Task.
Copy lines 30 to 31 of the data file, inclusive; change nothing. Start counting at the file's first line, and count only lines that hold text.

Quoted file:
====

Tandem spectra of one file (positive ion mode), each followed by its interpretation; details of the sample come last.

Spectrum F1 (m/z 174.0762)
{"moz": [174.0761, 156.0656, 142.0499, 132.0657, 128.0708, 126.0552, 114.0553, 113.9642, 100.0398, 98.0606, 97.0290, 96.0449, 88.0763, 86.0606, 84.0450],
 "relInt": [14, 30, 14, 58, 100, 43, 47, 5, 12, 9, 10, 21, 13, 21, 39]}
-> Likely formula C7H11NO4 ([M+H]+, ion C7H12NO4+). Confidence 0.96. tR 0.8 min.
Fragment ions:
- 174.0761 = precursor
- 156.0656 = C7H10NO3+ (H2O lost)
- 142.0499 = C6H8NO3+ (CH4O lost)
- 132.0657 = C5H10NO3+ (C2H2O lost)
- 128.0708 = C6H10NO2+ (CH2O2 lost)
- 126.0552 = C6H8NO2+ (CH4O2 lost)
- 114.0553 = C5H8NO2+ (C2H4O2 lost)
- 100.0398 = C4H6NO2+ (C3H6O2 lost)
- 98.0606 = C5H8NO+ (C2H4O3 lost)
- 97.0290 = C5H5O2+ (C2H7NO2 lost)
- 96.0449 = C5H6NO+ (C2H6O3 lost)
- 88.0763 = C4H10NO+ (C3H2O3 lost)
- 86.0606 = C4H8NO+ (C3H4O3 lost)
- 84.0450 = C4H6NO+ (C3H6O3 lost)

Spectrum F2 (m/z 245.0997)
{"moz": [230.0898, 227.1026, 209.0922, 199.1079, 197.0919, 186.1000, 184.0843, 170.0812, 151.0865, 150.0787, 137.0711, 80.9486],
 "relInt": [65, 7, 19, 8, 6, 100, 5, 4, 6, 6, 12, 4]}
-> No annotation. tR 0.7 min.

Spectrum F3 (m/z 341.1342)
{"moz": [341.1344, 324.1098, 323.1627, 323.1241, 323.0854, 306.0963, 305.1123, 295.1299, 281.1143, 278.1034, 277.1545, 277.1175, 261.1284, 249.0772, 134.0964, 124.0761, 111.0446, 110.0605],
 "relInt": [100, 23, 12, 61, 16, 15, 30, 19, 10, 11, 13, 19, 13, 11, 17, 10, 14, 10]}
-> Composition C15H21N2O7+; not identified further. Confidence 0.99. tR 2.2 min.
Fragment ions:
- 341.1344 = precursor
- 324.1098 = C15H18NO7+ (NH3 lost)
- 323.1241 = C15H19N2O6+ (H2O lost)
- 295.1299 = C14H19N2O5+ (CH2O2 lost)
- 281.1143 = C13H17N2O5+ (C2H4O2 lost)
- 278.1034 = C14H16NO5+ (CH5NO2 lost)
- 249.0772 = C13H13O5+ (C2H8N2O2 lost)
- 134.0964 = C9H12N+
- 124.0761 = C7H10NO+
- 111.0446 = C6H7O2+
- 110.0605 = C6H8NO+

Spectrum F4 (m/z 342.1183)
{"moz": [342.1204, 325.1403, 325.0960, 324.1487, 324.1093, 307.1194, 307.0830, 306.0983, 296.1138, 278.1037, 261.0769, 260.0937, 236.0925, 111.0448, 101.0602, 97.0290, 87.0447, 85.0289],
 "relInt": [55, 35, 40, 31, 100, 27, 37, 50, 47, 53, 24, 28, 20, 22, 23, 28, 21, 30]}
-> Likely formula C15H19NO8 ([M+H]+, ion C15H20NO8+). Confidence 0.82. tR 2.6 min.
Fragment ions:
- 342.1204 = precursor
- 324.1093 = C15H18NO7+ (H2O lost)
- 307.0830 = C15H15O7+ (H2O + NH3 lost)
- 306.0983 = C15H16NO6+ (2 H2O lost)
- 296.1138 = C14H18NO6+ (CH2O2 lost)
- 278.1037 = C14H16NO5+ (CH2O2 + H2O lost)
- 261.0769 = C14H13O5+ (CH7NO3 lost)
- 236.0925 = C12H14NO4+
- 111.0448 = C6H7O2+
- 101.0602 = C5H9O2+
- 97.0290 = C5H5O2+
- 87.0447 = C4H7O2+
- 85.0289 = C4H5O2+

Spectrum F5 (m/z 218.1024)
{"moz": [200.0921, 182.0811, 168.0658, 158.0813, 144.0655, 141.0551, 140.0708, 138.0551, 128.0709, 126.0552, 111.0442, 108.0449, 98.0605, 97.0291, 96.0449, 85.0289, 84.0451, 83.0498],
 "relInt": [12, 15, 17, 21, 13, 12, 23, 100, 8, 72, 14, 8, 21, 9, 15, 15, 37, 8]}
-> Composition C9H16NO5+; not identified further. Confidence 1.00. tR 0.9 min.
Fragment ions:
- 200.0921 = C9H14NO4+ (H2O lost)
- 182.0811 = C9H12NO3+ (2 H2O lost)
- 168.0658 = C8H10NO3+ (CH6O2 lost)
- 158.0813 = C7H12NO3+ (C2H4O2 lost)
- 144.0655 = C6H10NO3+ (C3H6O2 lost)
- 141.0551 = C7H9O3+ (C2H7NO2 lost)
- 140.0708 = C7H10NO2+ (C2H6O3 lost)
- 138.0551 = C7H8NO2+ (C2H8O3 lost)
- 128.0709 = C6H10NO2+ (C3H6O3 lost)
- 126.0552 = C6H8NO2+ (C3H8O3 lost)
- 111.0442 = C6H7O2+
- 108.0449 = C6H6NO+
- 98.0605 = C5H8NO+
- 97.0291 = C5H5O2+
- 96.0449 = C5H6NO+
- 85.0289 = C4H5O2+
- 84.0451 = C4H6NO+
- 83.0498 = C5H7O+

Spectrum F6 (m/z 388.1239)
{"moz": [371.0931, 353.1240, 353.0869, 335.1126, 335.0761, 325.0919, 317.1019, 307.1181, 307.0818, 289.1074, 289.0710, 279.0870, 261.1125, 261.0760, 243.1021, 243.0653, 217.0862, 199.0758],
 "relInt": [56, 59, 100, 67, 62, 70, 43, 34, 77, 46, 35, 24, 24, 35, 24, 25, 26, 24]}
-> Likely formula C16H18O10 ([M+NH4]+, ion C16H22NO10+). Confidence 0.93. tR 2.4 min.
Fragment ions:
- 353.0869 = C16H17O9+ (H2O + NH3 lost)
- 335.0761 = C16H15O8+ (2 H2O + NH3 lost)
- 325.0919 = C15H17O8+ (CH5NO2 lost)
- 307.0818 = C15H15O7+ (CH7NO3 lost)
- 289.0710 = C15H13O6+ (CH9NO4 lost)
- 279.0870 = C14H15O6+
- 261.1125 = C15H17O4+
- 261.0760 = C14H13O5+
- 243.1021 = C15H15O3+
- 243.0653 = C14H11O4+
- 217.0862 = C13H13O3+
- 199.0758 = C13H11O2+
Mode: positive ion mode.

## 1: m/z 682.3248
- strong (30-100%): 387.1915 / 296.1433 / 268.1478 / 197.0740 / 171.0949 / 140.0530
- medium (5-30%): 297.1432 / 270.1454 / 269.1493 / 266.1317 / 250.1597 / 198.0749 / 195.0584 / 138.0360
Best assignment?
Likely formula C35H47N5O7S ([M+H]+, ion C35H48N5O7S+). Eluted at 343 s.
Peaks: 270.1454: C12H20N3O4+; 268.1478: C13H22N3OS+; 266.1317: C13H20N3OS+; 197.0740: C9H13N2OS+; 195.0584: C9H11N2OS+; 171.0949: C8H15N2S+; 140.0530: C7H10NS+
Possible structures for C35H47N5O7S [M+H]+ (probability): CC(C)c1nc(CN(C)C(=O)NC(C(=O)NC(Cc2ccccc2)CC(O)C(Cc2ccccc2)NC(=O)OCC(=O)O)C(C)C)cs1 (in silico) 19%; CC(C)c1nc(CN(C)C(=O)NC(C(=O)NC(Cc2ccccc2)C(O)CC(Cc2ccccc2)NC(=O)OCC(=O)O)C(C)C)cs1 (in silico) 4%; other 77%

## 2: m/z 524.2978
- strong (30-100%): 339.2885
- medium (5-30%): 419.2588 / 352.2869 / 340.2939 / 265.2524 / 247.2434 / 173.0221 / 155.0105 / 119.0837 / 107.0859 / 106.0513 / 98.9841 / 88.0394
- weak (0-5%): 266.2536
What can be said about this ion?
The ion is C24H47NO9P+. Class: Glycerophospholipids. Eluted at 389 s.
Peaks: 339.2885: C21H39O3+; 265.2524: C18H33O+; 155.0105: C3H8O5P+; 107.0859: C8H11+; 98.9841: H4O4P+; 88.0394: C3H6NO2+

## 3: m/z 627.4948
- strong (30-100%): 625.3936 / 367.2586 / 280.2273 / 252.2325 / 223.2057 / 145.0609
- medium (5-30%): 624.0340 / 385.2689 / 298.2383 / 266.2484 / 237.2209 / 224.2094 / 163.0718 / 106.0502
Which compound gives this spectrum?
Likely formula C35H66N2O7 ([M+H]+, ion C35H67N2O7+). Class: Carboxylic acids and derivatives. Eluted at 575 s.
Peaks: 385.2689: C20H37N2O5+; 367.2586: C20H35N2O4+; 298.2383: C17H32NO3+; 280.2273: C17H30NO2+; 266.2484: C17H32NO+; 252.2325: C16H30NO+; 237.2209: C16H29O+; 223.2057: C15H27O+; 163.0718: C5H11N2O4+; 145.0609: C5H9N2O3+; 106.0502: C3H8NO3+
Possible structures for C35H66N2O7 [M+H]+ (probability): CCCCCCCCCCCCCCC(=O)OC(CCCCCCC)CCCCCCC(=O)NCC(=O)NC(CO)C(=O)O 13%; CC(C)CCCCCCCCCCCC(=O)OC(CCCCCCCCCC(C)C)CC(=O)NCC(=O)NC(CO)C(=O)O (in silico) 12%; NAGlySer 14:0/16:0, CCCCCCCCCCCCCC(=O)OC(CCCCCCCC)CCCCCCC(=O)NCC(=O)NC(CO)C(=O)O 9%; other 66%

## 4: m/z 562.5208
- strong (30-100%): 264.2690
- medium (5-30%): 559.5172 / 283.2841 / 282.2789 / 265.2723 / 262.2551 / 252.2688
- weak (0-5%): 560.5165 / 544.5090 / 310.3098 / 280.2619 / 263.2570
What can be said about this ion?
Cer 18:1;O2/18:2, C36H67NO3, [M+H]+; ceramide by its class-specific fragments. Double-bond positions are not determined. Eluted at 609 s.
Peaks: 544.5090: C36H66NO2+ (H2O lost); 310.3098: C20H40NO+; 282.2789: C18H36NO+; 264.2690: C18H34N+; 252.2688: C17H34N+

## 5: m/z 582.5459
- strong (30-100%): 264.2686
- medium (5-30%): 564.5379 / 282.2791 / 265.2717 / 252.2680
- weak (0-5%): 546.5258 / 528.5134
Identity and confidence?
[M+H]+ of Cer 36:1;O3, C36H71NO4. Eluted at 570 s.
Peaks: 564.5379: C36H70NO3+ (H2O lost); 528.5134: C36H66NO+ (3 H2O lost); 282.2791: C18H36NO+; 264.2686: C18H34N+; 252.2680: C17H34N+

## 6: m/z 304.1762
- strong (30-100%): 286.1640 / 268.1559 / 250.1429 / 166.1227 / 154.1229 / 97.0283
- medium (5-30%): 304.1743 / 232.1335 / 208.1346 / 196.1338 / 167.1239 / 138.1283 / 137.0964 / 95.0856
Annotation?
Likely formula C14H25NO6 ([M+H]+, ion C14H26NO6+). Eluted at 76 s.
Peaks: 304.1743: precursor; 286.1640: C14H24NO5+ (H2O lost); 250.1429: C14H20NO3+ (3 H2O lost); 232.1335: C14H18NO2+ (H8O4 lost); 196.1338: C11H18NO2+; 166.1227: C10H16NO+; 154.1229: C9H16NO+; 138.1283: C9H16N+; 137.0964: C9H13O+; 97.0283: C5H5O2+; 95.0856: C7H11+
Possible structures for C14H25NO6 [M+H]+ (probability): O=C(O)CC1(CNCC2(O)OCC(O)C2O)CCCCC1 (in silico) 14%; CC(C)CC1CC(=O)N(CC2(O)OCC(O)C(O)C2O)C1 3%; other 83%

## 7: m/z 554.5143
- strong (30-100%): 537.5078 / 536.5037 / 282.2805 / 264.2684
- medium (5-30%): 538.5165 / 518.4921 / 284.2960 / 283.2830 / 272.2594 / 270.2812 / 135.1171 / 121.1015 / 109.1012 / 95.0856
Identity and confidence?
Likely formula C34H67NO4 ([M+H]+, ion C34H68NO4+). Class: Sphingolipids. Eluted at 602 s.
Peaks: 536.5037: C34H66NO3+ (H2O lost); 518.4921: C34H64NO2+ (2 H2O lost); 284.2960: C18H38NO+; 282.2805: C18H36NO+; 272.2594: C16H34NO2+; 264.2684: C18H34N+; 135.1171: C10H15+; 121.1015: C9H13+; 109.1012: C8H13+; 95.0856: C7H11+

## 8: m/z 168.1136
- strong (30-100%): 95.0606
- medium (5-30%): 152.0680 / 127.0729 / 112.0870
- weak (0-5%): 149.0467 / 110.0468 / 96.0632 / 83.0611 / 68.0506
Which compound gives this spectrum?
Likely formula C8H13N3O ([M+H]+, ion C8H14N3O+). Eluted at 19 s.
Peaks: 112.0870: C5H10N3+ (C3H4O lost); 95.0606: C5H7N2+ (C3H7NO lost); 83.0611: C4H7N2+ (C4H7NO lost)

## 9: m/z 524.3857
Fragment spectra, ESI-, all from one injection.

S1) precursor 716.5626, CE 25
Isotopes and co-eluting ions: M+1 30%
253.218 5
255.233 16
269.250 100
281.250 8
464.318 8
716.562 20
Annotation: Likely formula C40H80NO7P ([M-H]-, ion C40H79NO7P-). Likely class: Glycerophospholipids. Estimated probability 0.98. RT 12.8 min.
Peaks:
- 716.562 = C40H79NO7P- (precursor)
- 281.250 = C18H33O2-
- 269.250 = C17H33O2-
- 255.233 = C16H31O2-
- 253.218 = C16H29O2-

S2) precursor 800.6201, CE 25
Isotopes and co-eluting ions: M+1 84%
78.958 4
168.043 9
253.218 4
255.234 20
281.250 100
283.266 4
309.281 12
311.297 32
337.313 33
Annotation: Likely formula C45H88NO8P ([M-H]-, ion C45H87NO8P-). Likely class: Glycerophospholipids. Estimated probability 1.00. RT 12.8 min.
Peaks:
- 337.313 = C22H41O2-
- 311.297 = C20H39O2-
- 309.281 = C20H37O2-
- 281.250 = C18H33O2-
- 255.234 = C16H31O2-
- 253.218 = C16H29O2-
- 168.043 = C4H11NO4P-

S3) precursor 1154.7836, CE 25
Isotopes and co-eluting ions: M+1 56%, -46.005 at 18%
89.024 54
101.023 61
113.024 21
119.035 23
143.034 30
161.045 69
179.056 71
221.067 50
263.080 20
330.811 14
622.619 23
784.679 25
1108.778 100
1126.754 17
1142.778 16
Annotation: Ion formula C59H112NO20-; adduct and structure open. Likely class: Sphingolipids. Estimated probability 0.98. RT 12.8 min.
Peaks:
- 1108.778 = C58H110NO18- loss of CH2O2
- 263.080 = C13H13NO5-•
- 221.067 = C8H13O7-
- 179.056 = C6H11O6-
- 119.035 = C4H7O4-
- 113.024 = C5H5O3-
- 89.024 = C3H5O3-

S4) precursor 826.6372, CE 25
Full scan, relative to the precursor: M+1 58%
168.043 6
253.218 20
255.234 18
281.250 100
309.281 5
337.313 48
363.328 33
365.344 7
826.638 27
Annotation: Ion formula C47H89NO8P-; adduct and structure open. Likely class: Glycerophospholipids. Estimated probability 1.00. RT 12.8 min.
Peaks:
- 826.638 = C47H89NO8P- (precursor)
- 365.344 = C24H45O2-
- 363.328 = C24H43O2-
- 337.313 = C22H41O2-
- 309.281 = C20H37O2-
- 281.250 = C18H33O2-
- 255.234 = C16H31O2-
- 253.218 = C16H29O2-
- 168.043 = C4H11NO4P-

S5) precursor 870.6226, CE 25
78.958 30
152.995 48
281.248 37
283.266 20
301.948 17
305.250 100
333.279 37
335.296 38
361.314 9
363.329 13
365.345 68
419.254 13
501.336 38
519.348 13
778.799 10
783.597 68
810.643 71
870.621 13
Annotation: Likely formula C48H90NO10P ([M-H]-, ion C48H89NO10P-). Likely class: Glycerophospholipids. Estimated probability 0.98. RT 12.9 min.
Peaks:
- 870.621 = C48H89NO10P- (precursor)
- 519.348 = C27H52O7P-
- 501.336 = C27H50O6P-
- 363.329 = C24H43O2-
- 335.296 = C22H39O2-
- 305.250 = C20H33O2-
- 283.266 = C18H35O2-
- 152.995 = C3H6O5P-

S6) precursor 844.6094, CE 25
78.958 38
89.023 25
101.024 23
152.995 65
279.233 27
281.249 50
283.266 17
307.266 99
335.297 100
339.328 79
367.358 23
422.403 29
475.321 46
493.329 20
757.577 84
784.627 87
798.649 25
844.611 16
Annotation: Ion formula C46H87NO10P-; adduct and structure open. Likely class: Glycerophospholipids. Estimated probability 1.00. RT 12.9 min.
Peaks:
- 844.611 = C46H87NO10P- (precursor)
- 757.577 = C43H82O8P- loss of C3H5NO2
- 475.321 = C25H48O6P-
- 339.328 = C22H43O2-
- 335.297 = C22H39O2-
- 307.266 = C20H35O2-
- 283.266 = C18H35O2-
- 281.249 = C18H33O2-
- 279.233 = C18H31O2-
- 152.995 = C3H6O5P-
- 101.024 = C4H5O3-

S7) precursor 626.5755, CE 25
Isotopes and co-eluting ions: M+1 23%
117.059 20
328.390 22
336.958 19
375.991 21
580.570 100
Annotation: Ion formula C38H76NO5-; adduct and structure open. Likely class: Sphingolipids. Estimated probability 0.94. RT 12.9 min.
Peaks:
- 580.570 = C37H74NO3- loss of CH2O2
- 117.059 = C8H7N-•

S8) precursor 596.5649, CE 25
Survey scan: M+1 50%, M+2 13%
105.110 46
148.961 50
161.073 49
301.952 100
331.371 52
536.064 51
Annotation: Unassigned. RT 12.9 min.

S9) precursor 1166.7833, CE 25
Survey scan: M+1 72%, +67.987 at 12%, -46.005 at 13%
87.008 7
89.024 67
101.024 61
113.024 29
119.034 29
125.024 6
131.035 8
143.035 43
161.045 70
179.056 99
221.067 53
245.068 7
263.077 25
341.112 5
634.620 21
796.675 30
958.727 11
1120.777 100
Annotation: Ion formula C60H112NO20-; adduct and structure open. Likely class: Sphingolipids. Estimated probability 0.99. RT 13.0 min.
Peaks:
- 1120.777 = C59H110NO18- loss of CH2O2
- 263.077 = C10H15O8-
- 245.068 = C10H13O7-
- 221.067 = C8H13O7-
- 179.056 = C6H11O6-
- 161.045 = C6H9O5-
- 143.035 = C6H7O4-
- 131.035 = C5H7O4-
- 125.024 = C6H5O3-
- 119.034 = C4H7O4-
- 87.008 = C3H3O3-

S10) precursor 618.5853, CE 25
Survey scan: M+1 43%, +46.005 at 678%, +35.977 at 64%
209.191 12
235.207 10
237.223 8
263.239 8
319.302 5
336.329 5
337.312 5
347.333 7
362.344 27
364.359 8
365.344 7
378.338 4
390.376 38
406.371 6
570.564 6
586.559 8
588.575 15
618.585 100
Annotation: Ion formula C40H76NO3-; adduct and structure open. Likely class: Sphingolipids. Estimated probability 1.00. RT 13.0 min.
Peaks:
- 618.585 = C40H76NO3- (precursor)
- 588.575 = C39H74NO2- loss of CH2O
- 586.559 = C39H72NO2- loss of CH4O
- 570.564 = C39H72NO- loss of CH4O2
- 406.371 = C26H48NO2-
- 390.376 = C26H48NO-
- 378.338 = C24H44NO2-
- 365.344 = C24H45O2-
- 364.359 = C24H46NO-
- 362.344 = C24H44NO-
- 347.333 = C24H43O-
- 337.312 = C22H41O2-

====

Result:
- 341.1344 = precursor
- 324.1098 = C15H18NO7+ (NH3 lost)